Whilst Rhino poaching has been slowly decreasing in Zimbabwe President Barack Obama United States President has been lobbied by environmentalists to now place sanctions against Mozambique in an effort to curb Rhino and Elephant poaching in other African countries where poaching of both Elephants and Rhino is spiralling out of control. Investigators say substantial evidence exists of Mozambique’s failure to abide by international conventions against wildlife trafficking, including to back up allegations of state complicity.
While President Obama last year mounted a new initiative by the U.S. government to tackle international wildlife trafficking, with a particular focus on ivory, some say Mozambique’s actions are undermining those efforts – and threatening these species worldwide. A new petition, publicly announced that Wednesday, now provides evidence on the issue and urges the president to make use of legal authorities to encourage Mozambique to crack down on poachers.
“Mozambique continues to play an ever-growing and uncontained role in Rhinoceros and Elephant poaching,” Susie Ellis, executive director of the International Rhino Foundation, one of the petitioners, told IPS.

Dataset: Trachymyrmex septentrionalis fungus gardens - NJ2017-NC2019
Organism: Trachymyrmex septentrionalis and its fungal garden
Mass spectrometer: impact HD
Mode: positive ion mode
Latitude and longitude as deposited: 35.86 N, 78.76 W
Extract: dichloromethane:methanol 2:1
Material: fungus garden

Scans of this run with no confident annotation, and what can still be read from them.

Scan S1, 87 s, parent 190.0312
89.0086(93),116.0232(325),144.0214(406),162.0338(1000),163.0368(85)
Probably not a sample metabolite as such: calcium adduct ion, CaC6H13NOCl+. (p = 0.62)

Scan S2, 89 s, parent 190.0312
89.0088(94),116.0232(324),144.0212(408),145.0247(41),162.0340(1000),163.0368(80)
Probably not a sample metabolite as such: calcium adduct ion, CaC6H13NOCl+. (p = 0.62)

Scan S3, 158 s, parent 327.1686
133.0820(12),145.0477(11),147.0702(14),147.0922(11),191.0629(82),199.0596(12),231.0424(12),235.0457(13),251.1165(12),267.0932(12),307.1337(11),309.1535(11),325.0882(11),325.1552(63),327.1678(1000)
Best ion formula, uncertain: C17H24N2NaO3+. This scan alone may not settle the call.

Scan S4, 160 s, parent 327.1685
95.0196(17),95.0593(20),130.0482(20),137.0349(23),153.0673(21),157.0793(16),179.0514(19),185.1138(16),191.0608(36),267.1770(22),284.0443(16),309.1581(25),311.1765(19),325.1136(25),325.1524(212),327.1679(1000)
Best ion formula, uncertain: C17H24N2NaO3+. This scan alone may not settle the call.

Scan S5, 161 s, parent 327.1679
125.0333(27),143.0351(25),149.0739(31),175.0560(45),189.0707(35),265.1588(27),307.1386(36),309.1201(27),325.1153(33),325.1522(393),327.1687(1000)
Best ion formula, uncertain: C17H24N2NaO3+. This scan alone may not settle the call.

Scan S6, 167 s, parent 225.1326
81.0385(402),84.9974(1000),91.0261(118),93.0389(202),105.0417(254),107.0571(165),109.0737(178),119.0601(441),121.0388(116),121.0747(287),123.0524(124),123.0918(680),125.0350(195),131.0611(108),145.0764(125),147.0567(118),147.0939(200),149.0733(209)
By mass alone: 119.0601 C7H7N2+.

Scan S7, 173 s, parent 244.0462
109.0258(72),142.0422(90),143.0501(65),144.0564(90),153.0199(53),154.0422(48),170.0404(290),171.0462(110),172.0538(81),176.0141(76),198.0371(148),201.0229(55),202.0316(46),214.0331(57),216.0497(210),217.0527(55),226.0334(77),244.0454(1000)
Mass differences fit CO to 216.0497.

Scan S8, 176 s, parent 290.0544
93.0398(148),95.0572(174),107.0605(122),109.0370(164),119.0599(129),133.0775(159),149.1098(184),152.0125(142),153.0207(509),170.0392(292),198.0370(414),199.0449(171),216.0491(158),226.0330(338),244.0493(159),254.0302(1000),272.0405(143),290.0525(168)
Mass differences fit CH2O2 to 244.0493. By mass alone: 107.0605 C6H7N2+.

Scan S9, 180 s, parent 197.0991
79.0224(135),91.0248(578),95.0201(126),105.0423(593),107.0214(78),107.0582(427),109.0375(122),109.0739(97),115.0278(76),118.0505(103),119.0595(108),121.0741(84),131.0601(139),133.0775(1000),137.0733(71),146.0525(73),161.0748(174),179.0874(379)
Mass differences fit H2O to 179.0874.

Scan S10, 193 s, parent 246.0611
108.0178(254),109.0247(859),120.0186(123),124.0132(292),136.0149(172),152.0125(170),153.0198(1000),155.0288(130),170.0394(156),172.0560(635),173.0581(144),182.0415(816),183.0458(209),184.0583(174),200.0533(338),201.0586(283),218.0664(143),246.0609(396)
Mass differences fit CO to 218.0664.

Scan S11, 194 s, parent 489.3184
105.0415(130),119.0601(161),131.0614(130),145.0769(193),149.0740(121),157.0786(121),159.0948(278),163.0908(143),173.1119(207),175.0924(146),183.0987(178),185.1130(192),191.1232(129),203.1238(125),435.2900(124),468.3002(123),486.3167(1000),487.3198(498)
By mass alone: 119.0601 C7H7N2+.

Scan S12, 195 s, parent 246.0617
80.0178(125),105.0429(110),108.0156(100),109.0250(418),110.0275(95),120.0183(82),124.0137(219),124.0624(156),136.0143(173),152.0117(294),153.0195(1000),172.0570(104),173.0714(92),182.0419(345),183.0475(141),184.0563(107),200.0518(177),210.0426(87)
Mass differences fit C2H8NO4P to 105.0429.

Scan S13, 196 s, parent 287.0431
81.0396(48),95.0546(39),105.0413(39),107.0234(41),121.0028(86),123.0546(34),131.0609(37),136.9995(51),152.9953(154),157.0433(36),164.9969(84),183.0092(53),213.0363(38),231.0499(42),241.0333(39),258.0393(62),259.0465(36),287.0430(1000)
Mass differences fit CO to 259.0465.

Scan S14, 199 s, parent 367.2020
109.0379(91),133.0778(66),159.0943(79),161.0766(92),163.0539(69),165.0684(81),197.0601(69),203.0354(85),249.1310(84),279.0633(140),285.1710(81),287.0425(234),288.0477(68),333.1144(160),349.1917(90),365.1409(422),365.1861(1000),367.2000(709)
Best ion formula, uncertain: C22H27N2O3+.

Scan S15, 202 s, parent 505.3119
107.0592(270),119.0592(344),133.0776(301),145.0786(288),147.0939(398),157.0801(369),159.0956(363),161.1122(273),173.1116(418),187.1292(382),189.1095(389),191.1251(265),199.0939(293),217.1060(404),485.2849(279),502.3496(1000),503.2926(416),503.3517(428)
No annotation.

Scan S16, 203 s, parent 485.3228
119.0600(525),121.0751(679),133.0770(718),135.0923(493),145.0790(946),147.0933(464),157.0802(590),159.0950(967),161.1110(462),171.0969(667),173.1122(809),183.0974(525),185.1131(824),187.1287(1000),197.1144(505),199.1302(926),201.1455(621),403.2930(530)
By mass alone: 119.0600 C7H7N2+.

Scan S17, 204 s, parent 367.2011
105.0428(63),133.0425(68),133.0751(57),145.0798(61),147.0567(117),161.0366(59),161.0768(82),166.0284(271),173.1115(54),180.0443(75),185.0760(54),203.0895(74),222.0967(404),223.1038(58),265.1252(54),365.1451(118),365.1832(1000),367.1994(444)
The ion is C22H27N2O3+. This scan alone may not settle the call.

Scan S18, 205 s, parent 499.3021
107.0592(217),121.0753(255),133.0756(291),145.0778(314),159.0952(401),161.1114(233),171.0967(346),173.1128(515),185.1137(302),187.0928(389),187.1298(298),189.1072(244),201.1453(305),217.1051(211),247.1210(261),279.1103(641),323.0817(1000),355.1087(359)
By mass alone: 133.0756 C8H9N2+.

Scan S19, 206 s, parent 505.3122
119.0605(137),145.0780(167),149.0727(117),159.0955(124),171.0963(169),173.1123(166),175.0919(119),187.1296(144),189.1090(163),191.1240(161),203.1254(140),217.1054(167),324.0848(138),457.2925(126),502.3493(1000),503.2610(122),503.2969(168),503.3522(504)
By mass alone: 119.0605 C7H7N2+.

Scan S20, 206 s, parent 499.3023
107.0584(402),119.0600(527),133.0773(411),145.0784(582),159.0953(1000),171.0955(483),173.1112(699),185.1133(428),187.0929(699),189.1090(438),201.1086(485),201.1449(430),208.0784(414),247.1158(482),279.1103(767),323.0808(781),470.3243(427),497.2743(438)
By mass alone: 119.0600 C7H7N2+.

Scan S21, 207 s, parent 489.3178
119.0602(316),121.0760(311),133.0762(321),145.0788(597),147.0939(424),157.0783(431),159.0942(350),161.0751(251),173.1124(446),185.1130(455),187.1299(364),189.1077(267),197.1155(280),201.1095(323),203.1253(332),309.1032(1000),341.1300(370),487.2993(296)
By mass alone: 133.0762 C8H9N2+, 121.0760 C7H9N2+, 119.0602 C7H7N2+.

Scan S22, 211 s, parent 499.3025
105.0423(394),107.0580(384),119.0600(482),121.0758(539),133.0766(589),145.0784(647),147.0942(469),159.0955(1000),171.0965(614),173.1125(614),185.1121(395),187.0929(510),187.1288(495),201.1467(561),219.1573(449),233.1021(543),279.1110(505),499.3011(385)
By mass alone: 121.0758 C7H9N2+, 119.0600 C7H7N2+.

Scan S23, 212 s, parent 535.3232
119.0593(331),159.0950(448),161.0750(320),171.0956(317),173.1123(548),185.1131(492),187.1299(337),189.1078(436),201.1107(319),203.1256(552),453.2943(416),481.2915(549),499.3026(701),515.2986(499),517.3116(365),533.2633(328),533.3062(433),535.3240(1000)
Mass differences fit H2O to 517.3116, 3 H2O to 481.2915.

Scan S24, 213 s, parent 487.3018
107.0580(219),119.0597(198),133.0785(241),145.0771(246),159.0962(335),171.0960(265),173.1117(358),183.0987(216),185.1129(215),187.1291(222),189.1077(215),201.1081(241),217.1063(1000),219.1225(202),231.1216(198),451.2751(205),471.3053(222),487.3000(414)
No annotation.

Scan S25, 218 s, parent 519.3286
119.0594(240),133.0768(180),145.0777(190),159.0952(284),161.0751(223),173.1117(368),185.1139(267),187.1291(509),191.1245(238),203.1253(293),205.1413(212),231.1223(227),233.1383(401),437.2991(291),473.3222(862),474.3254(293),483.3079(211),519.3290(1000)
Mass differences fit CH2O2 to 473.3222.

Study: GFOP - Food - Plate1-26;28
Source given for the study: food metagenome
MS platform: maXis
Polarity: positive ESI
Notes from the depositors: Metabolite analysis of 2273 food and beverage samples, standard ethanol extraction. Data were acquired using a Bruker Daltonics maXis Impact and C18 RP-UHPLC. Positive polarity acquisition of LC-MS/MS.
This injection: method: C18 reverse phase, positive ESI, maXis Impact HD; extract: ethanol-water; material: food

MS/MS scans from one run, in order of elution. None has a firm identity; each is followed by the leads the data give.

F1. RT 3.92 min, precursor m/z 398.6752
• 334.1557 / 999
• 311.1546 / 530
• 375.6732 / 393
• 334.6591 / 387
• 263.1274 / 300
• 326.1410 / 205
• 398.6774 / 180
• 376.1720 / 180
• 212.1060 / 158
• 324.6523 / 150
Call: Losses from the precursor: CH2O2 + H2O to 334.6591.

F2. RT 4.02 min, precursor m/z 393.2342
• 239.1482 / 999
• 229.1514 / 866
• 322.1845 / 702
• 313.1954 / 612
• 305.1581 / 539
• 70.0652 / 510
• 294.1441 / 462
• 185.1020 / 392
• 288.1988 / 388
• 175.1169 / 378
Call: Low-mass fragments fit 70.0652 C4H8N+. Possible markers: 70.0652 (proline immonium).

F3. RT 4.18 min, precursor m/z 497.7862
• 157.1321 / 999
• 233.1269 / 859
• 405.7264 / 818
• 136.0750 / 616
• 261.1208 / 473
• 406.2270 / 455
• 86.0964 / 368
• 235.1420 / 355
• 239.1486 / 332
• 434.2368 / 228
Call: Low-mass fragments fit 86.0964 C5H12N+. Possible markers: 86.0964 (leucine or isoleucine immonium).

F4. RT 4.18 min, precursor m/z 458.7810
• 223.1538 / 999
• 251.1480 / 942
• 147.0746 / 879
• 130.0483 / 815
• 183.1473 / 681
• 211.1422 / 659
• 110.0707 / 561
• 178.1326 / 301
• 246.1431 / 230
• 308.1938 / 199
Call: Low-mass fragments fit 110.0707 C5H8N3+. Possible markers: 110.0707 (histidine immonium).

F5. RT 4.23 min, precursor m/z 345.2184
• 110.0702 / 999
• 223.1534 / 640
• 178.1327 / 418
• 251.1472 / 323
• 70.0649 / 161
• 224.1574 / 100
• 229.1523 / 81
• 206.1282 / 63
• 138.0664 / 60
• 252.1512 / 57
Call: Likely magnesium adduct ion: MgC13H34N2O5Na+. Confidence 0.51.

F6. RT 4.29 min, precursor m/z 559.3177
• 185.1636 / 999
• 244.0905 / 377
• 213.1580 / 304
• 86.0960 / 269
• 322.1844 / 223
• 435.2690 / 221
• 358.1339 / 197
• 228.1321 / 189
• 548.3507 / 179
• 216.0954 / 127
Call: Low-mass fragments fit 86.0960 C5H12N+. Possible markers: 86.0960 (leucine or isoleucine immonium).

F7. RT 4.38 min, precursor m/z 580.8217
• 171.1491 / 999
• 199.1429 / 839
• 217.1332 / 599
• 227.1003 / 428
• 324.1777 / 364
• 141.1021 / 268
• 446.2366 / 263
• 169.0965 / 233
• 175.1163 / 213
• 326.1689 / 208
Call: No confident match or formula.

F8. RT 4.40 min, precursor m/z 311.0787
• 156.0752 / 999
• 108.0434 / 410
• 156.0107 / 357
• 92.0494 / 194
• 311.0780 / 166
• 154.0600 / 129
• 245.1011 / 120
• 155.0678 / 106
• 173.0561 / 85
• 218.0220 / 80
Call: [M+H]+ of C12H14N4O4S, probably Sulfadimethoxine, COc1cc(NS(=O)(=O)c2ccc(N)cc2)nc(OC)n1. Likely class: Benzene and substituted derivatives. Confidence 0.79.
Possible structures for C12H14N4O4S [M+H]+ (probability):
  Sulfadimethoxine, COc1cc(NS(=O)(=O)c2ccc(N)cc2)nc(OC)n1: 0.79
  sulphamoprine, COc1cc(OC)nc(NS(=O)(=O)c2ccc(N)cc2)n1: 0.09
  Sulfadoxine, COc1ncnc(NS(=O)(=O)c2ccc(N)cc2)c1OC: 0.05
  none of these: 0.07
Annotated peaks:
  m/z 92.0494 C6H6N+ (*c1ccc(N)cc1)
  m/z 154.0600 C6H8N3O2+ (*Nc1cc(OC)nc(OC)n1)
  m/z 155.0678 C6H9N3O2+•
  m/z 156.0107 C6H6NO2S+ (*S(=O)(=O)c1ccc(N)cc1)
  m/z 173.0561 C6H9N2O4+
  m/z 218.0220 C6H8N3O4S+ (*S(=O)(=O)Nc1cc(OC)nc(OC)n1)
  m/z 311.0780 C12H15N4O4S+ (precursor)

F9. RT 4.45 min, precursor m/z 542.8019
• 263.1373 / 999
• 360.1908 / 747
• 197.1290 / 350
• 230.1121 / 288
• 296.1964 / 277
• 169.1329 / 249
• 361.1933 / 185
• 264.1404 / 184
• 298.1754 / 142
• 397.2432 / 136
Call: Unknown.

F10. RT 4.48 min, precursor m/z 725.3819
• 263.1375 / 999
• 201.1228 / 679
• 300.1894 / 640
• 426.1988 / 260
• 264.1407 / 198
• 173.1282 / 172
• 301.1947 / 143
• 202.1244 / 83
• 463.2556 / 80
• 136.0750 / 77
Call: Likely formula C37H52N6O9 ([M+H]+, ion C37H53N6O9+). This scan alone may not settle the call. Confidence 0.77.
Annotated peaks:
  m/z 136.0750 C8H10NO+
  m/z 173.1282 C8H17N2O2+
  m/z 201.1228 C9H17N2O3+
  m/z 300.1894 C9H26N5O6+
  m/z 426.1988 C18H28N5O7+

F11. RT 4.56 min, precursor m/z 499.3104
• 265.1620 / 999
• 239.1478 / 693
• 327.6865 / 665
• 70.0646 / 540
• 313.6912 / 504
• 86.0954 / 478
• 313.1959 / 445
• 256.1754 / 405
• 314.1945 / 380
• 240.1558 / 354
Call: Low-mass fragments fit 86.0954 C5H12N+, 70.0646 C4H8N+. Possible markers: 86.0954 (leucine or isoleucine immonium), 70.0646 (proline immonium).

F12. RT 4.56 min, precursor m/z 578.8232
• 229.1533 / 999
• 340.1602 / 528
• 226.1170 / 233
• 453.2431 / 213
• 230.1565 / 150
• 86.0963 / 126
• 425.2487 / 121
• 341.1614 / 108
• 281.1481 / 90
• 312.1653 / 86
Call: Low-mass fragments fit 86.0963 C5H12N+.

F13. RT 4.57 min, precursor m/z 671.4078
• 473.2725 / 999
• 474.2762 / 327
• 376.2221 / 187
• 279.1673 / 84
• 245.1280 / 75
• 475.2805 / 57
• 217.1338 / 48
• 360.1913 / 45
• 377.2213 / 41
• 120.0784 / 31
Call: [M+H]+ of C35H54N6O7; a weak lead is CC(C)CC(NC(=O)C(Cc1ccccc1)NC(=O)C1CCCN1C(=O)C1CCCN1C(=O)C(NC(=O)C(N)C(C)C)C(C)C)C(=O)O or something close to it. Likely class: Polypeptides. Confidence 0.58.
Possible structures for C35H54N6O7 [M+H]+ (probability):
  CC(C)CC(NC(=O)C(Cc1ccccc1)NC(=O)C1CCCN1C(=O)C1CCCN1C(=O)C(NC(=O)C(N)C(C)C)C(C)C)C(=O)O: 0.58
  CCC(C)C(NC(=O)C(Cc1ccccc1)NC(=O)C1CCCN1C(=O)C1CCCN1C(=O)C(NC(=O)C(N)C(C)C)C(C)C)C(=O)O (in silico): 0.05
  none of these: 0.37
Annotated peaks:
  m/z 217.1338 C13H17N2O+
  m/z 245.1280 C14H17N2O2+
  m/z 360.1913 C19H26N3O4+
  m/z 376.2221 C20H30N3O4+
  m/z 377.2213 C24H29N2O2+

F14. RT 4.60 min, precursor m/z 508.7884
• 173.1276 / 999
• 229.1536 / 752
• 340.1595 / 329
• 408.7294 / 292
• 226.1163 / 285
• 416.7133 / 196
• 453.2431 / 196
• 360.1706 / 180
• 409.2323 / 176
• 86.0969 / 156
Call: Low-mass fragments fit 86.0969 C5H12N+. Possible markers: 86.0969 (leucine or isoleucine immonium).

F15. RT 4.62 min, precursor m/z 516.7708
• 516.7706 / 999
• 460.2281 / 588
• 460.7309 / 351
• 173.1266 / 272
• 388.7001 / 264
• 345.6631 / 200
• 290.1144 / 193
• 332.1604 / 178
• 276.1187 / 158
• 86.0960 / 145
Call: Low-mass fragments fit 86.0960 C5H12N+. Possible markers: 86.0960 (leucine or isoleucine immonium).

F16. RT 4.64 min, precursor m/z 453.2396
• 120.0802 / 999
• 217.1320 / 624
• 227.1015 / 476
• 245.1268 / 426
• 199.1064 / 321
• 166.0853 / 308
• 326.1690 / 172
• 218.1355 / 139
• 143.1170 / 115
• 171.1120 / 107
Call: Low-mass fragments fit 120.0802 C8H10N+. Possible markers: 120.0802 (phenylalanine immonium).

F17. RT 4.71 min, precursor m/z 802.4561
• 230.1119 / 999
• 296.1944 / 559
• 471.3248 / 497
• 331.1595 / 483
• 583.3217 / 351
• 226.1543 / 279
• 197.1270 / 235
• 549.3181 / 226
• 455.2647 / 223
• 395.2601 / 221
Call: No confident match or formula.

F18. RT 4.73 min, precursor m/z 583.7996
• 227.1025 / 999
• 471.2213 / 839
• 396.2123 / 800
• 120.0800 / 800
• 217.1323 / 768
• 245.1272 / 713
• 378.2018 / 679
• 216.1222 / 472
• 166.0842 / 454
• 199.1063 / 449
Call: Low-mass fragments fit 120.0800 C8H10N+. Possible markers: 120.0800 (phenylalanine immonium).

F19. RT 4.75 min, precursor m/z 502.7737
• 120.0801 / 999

“Although they have been given direction by the international community to enact certain controls, those have been only superficial and have had no meaningful effect. If you look at the large-scale poaching and illegal trade in Rhino horn and Elephant ivory out of Mozambique, it’s directly undercut President Obama’s [efforts] on wildlife trafficking.”
Increasingly working hand in hand with organised crime, poachers over the past three years have killed record numbers of Elephants and Rhinoceroses, particularly in Africa. Some 50,000 Elephants are being killed each year in Africa, alongside 1,000 Rhinos, leaving perhaps as few as 250,000 Elephants in the wild globally.
Driving this illicit market is increased consumer demand in Asia, particularly in China and Vietnam. According to a U.N. report from last year, large seizures of ivory bound for Asia have more than doubled since 2009. The new petition focuses on the central international agreement around wildlife trafficking, known as the Convention on International Trade in Endangered Species (CITES), and warns that Mozambique’s outsized role in African ivory poaching is diluting the convention’s effectiveness. The CITES standing committee is meeting next week in Switzerland.